But David Bell didn't rest there. His new "short sharp shock" inspections have kept him in the news for two weeks. His plan to turn two months of pre-inspection trepidation and overplanning into two nail-biting days won him approving headlines. Inspectors may see less fresh paint when they call almost unannounced, but they should get a more realistic picture.
"Schools to get just 48 hours' warning of Ofsted visit," said the Daily Telegraph, while the Daily Mail warned that, "Schools will face lightning raids."
Mr Bell wants to cut the bureaucracy associated with inspections by reducing the time teachers spend preparing for them. David Miliband, school standards minister, worried that six-yearly inspections leave schools with too few checks. And teachers' leaders have often argued for more self-evaluation. So this clever package covered all the bases by combining less notice, more frequency and shorter inspections.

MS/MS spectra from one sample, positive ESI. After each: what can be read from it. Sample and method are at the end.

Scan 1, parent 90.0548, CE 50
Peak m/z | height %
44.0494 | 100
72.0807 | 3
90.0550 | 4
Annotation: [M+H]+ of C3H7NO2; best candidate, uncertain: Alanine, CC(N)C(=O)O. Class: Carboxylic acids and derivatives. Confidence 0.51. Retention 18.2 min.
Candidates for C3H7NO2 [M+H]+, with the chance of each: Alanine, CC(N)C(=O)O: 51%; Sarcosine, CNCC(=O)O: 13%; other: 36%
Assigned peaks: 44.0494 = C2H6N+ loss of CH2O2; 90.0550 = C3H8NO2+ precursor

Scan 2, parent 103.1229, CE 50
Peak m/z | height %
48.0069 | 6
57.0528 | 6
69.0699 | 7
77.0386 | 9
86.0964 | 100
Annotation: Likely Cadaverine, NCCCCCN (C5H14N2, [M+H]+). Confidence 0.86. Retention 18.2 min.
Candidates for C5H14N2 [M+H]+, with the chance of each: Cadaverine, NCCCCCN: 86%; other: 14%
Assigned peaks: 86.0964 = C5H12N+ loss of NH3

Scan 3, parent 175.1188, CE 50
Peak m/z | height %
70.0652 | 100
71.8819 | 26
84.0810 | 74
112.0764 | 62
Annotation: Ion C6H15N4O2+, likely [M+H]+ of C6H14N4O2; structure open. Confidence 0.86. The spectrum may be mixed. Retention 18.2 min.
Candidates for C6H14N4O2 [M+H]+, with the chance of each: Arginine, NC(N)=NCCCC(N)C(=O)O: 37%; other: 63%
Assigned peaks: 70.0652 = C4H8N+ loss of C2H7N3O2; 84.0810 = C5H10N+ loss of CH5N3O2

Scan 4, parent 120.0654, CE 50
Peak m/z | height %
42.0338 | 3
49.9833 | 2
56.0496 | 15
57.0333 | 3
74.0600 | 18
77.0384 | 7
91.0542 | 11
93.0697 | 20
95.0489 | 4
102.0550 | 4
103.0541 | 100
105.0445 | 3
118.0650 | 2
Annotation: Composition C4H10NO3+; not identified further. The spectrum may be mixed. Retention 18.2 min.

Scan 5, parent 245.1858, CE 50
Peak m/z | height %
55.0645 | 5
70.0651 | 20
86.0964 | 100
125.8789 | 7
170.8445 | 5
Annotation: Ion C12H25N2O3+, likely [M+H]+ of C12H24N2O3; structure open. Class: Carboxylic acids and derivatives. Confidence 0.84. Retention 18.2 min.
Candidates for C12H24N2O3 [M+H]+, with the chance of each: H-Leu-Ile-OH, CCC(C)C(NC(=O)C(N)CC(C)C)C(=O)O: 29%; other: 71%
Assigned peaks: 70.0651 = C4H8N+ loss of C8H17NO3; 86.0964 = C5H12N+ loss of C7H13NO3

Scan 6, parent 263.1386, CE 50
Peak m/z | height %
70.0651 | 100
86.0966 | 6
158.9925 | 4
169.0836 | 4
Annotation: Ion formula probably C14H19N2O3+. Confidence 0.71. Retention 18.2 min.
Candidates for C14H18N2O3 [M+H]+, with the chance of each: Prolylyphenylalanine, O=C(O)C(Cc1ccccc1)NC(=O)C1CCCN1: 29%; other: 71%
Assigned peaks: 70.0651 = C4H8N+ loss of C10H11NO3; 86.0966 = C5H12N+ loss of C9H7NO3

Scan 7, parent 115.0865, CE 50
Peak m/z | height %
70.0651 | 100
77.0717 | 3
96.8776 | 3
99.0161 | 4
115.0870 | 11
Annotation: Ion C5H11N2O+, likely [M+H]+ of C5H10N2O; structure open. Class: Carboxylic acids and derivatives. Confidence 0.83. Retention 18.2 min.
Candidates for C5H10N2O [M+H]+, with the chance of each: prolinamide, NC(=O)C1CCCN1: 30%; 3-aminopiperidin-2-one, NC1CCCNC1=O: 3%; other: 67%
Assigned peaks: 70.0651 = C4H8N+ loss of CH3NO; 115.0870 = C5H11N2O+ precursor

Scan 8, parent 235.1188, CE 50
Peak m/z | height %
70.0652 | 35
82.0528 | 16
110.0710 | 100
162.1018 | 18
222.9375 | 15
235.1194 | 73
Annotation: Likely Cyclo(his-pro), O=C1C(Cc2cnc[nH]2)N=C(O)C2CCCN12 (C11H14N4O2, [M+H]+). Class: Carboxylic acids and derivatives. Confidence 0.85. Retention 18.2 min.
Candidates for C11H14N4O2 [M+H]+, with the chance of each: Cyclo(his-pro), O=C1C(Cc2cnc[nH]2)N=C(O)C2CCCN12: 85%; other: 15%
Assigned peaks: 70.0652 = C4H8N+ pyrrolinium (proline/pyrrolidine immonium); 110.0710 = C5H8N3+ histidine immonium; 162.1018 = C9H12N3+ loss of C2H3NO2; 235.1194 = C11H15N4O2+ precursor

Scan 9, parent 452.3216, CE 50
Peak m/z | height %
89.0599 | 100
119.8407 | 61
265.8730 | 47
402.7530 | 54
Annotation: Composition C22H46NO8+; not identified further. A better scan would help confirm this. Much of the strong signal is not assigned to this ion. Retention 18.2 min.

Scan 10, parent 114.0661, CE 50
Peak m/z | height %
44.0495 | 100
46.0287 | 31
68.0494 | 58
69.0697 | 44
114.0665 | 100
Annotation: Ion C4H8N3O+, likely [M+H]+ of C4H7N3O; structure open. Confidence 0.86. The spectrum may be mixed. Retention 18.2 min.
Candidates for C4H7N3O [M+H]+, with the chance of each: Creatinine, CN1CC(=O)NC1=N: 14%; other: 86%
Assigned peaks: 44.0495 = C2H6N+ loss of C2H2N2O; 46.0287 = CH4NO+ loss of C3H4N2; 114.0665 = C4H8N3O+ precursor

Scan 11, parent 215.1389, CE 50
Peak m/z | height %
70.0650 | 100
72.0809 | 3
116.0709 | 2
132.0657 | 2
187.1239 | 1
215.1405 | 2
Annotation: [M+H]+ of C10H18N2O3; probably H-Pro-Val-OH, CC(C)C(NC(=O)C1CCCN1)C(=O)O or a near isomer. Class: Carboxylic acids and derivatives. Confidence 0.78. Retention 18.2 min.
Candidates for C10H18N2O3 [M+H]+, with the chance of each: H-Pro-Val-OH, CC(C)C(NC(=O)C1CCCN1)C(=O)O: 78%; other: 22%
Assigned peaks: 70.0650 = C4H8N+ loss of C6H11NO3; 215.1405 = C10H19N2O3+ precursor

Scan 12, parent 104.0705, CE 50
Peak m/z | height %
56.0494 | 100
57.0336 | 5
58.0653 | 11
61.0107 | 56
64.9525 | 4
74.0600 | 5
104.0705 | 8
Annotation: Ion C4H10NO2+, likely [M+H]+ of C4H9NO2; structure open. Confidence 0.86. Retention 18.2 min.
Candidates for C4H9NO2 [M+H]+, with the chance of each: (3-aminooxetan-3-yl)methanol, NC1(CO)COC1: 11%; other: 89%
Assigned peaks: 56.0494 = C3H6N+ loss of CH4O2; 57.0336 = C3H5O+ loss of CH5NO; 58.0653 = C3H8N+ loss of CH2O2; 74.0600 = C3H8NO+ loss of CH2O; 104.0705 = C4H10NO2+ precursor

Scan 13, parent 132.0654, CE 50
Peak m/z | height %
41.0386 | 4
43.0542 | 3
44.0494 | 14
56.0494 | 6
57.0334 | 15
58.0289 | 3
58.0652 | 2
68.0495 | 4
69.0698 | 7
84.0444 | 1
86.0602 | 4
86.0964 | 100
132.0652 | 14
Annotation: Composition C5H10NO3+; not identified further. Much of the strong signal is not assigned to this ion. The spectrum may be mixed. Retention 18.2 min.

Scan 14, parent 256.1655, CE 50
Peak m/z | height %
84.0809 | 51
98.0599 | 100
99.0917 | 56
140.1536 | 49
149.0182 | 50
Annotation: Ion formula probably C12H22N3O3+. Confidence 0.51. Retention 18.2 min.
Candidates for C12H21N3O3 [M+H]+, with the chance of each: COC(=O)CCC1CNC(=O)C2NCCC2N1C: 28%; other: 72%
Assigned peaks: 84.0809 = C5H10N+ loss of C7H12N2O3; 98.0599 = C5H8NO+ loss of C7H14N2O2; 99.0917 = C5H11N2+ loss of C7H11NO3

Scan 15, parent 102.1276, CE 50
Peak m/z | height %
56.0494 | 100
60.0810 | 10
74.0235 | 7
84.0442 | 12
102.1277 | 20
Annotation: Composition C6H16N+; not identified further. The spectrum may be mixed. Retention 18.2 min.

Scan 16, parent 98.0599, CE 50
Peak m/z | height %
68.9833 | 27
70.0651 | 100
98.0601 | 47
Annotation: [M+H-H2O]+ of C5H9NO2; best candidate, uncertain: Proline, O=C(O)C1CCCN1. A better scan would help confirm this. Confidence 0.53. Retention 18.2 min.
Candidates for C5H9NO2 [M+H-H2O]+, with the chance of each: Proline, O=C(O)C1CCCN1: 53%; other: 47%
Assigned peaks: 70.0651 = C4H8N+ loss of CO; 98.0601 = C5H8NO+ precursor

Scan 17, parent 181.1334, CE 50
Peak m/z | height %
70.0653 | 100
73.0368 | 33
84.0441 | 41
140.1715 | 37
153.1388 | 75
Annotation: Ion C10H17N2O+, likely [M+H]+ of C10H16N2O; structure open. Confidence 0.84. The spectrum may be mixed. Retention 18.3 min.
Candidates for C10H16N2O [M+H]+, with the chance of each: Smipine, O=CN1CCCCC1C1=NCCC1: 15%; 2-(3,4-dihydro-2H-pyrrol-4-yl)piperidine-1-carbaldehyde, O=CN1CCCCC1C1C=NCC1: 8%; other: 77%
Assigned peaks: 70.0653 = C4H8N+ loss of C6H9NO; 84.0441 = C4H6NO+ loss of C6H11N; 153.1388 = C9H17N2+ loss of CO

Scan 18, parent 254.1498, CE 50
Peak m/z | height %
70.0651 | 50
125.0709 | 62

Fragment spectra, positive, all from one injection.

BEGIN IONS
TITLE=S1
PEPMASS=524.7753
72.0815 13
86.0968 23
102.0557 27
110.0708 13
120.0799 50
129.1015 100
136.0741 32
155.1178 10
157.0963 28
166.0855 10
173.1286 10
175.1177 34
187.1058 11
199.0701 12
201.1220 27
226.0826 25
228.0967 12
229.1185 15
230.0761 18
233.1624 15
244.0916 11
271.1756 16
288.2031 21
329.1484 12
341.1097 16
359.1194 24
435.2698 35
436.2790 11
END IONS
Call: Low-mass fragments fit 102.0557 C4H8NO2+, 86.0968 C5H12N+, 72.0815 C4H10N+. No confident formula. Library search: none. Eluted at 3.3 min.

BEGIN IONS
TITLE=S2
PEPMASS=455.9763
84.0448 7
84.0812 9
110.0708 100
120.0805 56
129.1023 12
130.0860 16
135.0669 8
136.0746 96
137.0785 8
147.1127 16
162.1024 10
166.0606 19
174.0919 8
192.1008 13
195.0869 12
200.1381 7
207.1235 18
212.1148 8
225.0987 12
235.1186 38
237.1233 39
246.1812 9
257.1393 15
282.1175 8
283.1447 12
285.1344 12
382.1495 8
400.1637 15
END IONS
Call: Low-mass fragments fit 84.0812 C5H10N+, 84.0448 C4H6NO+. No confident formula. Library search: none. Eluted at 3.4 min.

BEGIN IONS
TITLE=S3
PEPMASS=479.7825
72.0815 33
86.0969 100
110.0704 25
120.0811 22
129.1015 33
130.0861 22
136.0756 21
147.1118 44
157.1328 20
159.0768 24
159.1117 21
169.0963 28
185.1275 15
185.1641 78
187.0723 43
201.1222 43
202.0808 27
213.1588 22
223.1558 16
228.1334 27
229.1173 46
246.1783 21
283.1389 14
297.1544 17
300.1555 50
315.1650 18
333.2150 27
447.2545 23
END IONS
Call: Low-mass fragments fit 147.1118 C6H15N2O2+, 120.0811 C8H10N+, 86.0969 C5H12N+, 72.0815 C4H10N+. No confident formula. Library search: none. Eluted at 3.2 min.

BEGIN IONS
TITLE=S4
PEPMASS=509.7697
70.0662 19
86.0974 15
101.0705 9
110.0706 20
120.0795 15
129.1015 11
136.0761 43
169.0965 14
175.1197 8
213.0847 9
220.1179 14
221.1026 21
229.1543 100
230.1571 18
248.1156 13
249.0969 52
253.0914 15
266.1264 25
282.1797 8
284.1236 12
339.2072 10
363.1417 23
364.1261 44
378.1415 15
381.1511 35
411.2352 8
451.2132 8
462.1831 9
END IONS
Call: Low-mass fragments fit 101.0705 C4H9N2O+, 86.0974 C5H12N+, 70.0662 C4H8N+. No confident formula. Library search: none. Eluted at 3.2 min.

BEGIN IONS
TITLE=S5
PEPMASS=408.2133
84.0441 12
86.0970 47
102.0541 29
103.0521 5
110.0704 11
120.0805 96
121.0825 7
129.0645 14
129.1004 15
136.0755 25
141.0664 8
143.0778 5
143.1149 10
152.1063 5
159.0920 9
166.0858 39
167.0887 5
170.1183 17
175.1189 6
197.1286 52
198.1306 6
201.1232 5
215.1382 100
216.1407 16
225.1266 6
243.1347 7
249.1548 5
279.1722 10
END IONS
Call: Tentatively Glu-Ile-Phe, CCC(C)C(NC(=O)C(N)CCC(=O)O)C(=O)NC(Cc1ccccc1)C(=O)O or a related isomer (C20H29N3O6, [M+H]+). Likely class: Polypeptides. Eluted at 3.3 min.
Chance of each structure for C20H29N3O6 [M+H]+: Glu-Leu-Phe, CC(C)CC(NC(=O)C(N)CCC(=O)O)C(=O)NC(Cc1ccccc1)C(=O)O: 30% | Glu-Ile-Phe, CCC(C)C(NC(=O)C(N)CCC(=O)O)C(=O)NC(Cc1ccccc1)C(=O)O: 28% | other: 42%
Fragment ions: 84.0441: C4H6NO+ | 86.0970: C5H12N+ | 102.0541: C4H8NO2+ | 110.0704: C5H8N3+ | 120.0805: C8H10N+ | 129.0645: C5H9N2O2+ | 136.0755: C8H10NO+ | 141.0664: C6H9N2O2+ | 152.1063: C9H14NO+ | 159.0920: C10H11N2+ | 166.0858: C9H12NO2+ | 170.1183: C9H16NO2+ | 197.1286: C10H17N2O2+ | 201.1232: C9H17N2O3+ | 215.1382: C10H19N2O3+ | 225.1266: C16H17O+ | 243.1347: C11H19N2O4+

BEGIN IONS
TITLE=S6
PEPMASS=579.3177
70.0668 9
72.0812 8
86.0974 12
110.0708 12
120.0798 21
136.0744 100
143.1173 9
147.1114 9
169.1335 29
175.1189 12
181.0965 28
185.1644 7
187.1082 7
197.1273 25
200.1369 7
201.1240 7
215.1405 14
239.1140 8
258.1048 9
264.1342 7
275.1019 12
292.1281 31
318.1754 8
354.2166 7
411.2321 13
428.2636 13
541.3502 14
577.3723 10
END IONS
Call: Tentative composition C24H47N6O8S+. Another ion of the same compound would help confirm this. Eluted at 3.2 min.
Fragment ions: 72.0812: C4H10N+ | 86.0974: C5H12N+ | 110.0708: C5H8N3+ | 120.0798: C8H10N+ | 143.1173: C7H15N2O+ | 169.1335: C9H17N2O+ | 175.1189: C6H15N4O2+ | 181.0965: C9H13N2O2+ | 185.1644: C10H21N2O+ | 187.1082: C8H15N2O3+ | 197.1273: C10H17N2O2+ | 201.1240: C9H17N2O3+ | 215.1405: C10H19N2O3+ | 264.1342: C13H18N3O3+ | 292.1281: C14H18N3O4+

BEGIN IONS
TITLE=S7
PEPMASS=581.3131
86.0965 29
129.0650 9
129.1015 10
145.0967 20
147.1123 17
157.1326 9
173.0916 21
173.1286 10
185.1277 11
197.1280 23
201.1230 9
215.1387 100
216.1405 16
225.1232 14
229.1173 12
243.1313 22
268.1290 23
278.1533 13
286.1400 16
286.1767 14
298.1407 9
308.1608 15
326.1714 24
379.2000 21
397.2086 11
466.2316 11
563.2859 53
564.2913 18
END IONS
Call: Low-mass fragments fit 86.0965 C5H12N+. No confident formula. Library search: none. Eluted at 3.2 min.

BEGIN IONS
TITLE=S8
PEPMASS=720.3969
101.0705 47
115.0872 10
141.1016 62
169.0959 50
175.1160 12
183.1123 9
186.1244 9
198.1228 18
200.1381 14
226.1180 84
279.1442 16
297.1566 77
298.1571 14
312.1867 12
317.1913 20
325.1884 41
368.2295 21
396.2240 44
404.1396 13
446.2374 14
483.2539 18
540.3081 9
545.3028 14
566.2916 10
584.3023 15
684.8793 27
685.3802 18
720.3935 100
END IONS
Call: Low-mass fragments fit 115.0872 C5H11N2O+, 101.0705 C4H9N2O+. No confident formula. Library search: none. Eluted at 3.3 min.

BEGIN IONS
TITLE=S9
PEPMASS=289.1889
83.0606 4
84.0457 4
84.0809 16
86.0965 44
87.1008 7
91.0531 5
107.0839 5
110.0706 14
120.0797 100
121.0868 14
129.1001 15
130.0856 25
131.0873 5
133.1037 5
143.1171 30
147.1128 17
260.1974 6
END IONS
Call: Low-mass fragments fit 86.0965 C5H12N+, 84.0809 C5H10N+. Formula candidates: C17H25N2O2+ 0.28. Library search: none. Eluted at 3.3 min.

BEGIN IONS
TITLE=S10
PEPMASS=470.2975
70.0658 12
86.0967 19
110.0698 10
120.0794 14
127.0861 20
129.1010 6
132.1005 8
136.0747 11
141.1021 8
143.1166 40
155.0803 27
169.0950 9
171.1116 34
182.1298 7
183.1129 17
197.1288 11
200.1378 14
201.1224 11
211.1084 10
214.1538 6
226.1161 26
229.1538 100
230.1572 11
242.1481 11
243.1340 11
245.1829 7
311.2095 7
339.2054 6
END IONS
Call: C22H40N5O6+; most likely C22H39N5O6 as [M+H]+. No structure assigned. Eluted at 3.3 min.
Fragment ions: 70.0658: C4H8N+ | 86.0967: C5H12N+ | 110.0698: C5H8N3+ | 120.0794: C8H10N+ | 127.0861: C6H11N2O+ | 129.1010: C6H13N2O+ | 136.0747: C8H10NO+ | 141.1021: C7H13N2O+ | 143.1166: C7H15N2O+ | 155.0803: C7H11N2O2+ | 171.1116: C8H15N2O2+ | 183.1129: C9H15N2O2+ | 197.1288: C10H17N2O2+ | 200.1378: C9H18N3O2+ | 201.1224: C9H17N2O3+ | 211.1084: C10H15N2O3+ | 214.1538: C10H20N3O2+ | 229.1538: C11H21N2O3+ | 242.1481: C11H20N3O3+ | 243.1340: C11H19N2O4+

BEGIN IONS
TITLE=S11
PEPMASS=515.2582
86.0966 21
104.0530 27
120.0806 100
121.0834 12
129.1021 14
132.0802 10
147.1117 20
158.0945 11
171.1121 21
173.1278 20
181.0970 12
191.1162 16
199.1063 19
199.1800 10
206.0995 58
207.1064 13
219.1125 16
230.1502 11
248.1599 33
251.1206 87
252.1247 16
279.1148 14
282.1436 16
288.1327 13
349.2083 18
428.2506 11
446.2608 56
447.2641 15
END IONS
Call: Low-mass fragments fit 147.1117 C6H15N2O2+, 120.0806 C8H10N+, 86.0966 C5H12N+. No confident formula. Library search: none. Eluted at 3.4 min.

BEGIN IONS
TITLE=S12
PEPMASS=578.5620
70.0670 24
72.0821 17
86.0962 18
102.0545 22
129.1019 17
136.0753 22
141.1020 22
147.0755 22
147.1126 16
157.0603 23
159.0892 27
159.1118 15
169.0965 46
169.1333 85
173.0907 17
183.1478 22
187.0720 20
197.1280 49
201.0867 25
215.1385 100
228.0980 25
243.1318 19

It also played to a mood that there is too much bureaucracy ('the proposals would save the equivalent of putting an extra 1,000 teachers into English state schools," Mr Bell told journalists).
As he sparred with John Bangs, the National Union of Teacher's head of education, on the Today programme, he even won the "common sense" seal of approval from the irascible presenter John Humphrys, whose tone of voice is more telling than any 1,000-word editorial. This despite Mr Bangs's best effort on behalf of staffrooms across the country, who might take some convincing that three-yearly inspections are a good thing.
The Times suggested that it was now "A for ambush" and noted approvingly (if ominously for some) that Mr Bell was making "similar points" to Chris Woodhead, a former chief inspector, but doing so "more persuasively". And as Mr Bell swaps the "searchlight for the laser" few can doubt he has put Ofsted centre stage once again in the drive to raise school standards.